Switch to: References

Add citations

You must login to add citations.
  1. Symbols, Meaning, and Origins of Mind.Abhinav Gautam & Subhash Kak - 2013 - Biosemiotics 6 (3):301-310.
    The mind maps symbols and the extra-symbolic relationships amongst them to specific meanings. When symbols of various levels are placed in a hierarchical ordering, one may look at such ordered classes as distinct worlds where one class represents objects and the other represents the objects’ corresponding meanings. However, such an explanation can only be partial because the number of potential levels in such an ordering is infinite and, therefore, it engenders problems of recursion and infinite regress. There are also logical (...)
    Direct download (6 more)  
     
    Export citation  
     
    Bookmark  
  • The Codes of Recognition.Louis J. Goldberg & Leonard A. Rosenblum - 2014 - Biosemiotics 7 (2):279-298.
    This paper is divided into two parts. Part I focuses on the manner in which the components of the face recognition system work together so that a perceiver, within several hundred milliseconds after seeing a familiar face, is able to both identify the face of the perceived and recall elements of the history of past encounters with the perceived. Face recognition plays a crucial role in enabling both human and nonhuman primates to interact in collaborative social groups. This critical function (...)
    No categories
    Direct download (2 more)  
     
    Export citation  
     
    Bookmark  
  • Introduction: Mentis Naturalis. [REVIEW]Liz Stillwaggon Swan & Louis J. Goldberg - 2013 - Biosemiotics 6 (3):297-300.
  • A Human-Animal Relational Aesthetic: Towards a Zoophilic Representation of Animals in Art. [REVIEW]Phillip Pahin & Alyx Macfadyen - 2013 - Biosemiotics 6 (2):231-243.
    The systematic examination of the visual depiction of nonhuman animals by humans, and the representation of nonhuman animal imagery is an opportunity to observe varying degrees of anthropocentrism in the manner in which the nonhuman animal is represented. The investigation we present ventures beyond the traditional scope of post-modern human alterity and suggests that an Otherness status should be extended to encompass both the human animal and the nonhuman animal. An important motivation for seriously considering nonhuman animal experience is the (...)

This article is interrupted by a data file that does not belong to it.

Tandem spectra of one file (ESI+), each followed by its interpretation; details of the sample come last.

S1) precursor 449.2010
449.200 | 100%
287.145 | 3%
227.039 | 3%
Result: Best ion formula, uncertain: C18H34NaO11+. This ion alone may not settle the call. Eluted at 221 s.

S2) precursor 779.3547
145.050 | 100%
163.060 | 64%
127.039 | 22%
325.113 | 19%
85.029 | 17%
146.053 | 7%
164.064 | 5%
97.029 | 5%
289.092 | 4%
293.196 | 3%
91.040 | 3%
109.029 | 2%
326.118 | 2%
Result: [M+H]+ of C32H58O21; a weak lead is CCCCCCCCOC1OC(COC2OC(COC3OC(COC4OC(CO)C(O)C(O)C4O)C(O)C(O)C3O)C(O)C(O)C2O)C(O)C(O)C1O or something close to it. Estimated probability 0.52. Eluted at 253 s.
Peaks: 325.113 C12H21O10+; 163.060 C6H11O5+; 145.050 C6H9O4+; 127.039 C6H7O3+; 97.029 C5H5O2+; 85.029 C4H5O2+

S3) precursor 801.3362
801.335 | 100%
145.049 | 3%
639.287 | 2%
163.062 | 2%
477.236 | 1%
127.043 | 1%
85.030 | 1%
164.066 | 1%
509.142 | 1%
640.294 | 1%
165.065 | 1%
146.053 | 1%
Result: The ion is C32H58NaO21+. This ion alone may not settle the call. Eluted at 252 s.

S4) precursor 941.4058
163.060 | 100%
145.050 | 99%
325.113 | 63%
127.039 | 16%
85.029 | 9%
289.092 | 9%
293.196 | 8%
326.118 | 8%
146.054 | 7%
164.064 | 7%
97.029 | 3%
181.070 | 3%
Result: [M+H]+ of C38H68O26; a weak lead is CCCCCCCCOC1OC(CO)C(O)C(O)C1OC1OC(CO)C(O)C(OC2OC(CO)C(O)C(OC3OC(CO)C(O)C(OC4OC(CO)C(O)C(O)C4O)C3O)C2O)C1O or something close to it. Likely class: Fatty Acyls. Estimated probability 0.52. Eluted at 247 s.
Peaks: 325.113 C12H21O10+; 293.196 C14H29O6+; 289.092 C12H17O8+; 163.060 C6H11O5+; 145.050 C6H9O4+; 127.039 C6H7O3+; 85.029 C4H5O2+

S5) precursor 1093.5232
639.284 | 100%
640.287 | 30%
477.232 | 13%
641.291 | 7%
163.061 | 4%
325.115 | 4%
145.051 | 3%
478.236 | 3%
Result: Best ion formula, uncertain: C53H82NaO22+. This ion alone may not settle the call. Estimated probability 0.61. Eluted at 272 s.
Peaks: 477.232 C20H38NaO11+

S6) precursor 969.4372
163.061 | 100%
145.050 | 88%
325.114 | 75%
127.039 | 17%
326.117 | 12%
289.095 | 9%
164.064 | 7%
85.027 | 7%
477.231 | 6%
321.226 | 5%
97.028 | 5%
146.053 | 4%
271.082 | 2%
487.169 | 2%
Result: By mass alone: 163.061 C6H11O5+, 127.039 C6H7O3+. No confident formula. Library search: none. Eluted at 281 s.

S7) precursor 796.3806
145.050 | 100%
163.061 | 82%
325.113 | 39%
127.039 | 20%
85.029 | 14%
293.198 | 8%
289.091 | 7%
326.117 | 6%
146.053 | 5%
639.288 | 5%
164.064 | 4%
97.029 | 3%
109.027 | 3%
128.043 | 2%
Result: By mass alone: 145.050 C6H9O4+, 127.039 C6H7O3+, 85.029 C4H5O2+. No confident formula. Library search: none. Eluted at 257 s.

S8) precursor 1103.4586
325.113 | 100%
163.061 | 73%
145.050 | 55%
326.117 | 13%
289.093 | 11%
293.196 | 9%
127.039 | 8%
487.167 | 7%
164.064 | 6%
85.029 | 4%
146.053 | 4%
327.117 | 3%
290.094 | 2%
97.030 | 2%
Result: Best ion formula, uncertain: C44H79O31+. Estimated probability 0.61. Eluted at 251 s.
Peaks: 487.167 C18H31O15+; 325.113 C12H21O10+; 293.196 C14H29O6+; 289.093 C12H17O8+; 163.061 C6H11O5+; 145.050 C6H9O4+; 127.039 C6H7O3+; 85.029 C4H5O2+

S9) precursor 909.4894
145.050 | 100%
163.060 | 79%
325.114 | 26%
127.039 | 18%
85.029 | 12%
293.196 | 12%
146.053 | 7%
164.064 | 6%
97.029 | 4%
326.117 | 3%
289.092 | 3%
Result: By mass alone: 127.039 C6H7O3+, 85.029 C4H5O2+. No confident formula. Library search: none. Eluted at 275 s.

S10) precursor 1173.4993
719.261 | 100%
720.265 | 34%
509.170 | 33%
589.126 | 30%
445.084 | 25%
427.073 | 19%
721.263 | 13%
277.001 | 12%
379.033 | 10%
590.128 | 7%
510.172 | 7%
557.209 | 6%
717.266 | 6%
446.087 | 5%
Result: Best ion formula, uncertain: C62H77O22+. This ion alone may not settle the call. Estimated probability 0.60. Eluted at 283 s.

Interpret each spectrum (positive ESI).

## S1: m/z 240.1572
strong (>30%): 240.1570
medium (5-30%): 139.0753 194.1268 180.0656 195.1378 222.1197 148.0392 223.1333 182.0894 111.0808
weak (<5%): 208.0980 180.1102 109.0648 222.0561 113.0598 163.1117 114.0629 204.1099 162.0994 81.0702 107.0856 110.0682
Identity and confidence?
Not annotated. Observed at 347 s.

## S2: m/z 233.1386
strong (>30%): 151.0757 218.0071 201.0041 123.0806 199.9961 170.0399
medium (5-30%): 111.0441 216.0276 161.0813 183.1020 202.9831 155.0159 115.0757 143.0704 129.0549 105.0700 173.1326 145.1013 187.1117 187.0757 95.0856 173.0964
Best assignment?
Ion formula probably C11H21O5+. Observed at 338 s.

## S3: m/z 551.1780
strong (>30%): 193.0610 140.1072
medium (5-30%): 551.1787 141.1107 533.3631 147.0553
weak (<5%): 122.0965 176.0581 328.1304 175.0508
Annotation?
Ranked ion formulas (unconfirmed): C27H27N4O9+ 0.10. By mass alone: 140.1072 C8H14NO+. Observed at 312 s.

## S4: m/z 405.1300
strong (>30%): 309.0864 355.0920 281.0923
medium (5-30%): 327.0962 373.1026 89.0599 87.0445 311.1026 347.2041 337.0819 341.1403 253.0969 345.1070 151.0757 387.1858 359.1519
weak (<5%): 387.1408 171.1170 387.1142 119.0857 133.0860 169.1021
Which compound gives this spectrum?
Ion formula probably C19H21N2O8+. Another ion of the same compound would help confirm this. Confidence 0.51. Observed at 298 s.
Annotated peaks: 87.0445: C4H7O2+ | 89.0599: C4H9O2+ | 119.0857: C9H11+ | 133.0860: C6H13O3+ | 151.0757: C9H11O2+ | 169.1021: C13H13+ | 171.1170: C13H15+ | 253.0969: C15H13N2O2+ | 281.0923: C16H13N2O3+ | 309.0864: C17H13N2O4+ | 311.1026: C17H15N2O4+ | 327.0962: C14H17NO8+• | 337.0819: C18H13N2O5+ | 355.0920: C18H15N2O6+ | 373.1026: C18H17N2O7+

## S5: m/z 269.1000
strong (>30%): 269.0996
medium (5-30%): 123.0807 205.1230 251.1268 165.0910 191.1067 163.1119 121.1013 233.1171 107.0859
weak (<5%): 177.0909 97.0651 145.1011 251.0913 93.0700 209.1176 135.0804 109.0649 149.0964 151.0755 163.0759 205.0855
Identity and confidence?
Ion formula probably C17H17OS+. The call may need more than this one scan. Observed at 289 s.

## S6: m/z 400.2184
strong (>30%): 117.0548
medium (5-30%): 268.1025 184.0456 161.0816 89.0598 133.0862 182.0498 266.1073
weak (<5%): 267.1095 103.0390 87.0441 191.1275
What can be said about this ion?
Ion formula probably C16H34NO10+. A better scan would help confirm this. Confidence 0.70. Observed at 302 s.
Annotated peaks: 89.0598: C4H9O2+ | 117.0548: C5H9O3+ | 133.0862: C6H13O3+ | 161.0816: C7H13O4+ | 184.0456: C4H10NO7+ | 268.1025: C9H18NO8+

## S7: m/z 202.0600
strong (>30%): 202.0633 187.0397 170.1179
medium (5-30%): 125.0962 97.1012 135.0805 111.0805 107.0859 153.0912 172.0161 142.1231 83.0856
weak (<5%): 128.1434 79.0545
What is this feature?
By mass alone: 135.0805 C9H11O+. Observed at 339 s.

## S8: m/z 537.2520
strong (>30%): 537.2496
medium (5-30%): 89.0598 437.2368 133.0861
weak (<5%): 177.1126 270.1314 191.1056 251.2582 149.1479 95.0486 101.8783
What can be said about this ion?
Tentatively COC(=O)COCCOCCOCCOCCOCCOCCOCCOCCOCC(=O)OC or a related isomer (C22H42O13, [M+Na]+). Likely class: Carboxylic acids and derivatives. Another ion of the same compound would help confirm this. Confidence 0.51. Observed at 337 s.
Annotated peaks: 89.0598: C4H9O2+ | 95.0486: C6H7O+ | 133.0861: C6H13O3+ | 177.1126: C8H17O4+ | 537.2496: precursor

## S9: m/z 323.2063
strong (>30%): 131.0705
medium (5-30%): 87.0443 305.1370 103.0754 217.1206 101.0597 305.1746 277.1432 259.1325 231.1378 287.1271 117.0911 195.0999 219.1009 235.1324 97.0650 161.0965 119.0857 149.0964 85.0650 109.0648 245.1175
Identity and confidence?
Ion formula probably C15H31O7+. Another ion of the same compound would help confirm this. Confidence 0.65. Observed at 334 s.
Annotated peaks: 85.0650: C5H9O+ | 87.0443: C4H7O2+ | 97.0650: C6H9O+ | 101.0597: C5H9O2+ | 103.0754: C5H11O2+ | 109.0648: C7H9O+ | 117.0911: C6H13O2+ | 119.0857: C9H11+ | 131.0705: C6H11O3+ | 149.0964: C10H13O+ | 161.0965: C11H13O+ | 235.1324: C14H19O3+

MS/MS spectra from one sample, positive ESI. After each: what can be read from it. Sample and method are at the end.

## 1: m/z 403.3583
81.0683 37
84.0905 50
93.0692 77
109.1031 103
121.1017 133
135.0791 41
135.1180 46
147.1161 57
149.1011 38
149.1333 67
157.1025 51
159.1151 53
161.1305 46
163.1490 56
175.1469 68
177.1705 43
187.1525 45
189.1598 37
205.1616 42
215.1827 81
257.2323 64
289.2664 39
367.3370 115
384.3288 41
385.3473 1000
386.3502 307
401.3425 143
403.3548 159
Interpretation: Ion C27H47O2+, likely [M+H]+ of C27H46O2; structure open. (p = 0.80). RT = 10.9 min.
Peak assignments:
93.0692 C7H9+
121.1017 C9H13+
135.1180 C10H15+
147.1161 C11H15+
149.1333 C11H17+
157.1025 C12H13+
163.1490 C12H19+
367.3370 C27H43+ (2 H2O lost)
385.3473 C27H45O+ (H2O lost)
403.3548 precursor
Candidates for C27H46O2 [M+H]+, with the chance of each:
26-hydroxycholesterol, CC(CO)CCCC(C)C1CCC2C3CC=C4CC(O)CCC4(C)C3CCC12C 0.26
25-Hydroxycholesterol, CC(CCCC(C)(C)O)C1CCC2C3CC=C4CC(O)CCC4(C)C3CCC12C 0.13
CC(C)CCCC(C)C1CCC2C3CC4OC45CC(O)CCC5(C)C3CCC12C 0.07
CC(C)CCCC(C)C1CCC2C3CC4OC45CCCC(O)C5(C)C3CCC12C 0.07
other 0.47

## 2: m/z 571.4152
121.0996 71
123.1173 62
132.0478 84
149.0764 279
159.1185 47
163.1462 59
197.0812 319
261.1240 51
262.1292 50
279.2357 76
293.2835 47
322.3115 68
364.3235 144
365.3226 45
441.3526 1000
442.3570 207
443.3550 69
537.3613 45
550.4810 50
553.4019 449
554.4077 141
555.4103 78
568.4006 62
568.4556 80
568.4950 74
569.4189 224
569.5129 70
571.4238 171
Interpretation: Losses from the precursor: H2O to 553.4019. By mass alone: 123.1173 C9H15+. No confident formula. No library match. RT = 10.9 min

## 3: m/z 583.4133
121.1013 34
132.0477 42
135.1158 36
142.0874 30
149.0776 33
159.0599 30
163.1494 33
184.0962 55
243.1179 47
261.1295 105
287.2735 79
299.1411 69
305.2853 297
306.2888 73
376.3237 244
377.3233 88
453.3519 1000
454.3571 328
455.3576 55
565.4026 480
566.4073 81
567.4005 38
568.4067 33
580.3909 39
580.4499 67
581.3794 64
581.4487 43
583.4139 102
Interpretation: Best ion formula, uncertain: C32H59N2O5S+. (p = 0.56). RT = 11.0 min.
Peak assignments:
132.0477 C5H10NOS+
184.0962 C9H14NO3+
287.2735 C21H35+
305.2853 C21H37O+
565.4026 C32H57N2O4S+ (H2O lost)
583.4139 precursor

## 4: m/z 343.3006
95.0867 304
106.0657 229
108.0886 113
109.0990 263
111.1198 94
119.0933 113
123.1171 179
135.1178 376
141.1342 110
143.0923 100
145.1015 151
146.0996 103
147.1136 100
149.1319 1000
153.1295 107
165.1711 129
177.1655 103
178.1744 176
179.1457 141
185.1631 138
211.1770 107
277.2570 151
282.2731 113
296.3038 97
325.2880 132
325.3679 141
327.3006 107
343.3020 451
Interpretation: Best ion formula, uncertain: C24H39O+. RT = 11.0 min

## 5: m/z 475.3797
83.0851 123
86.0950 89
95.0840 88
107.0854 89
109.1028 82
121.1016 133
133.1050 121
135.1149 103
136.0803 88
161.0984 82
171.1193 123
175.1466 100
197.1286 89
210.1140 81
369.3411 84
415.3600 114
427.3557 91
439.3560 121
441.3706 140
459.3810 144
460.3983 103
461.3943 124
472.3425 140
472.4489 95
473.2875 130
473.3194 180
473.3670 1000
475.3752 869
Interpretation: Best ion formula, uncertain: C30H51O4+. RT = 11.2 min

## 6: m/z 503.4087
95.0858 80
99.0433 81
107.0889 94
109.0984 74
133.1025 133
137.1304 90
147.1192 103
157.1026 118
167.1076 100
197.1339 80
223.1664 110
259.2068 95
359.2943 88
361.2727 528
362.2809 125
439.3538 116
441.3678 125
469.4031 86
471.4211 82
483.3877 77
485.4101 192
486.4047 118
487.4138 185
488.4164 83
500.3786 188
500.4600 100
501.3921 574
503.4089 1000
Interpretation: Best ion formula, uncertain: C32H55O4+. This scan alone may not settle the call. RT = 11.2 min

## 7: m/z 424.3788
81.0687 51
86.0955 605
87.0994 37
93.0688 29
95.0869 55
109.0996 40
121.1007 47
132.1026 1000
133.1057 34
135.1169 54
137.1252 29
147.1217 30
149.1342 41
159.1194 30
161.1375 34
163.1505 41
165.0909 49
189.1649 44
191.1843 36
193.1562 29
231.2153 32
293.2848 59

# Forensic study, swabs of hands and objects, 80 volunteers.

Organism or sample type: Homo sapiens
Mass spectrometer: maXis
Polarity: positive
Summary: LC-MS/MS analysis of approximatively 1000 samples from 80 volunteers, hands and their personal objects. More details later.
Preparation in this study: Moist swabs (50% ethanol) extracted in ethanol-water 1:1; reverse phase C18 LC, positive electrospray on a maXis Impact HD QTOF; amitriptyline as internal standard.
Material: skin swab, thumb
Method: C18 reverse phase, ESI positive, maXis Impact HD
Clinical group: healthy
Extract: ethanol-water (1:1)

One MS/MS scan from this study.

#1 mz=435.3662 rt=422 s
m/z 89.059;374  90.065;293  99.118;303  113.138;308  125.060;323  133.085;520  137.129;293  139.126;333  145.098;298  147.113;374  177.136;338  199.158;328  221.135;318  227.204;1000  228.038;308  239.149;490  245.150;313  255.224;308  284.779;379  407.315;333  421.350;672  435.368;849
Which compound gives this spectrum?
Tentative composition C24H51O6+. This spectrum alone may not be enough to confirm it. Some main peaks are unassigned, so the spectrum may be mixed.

Direct download (4 more)  
     
    Export citation  
     
    Bookmark  
  • A Biosemiotic Analysis of Braille.Louis J. Goldberg & Liz Stillwaggon Swan - 2011 - Biosemiotics 4 (1):25-38.
    Abstract A unique aspect of human communication is the utilization of sets of well- delineated entities, the morphology of which is used to encode the letters of the alphabet. In this paper, we focus on Braille as an exemplar of this phenomenon. We take a Braille cell to be a physical artifact of the human environment, into the structure of which is encoded a representation of a letter of the alphabet. The specific issue we address in this paper concerns an (...)
    No categories
    Direct download (4 more)  
     
    Export citation  
     
    Bookmark   3 citations  
  • On the Genetic and Epigenetic Bases of Primate Signal Processing.Louis J. Goldberg & Leonard A. Rosenblum - 2013 - Biosemiotics 6 (2):161-176.
    Four sequential, sub-processes are identified as the fundamental steps in the processing of signals by big-brained animals. These are, Detection of the signal, its Representation in correlated sensory brain structure, the Interpretation of the signal in another part of the brain and the Expression of the receiver’s response. We label this four-step spatiotemporal process DRIE. We support the view that when the context within which such signals are produced and received is relatively constant, the DRIE process can be ultimately assimilated (...)
    Direct download (5 more)  
     
    Export citation  
     
    Bookmark   2 citations  
  • Face Recognition and the Social Individual.Louis J. Goldberg - 2013 - Biosemiotics 6 (3):573-583.
    Face recognition depends upon the uniqueness of each human face. This is accomplished by the patterns formed by the unique relationship among face features. Unique face-patterns are produced by the intrusion of random factors into the process of biological growth and development. Processes are described which enable a unique face-pattern to be represented as a percept in the visual sensory system. The components of the face recognition system are analyzed as is the manner in which the precept is connected through (...)
    Direct download (5 more)  
     
    Export citation  
     
    Bookmark   1 citation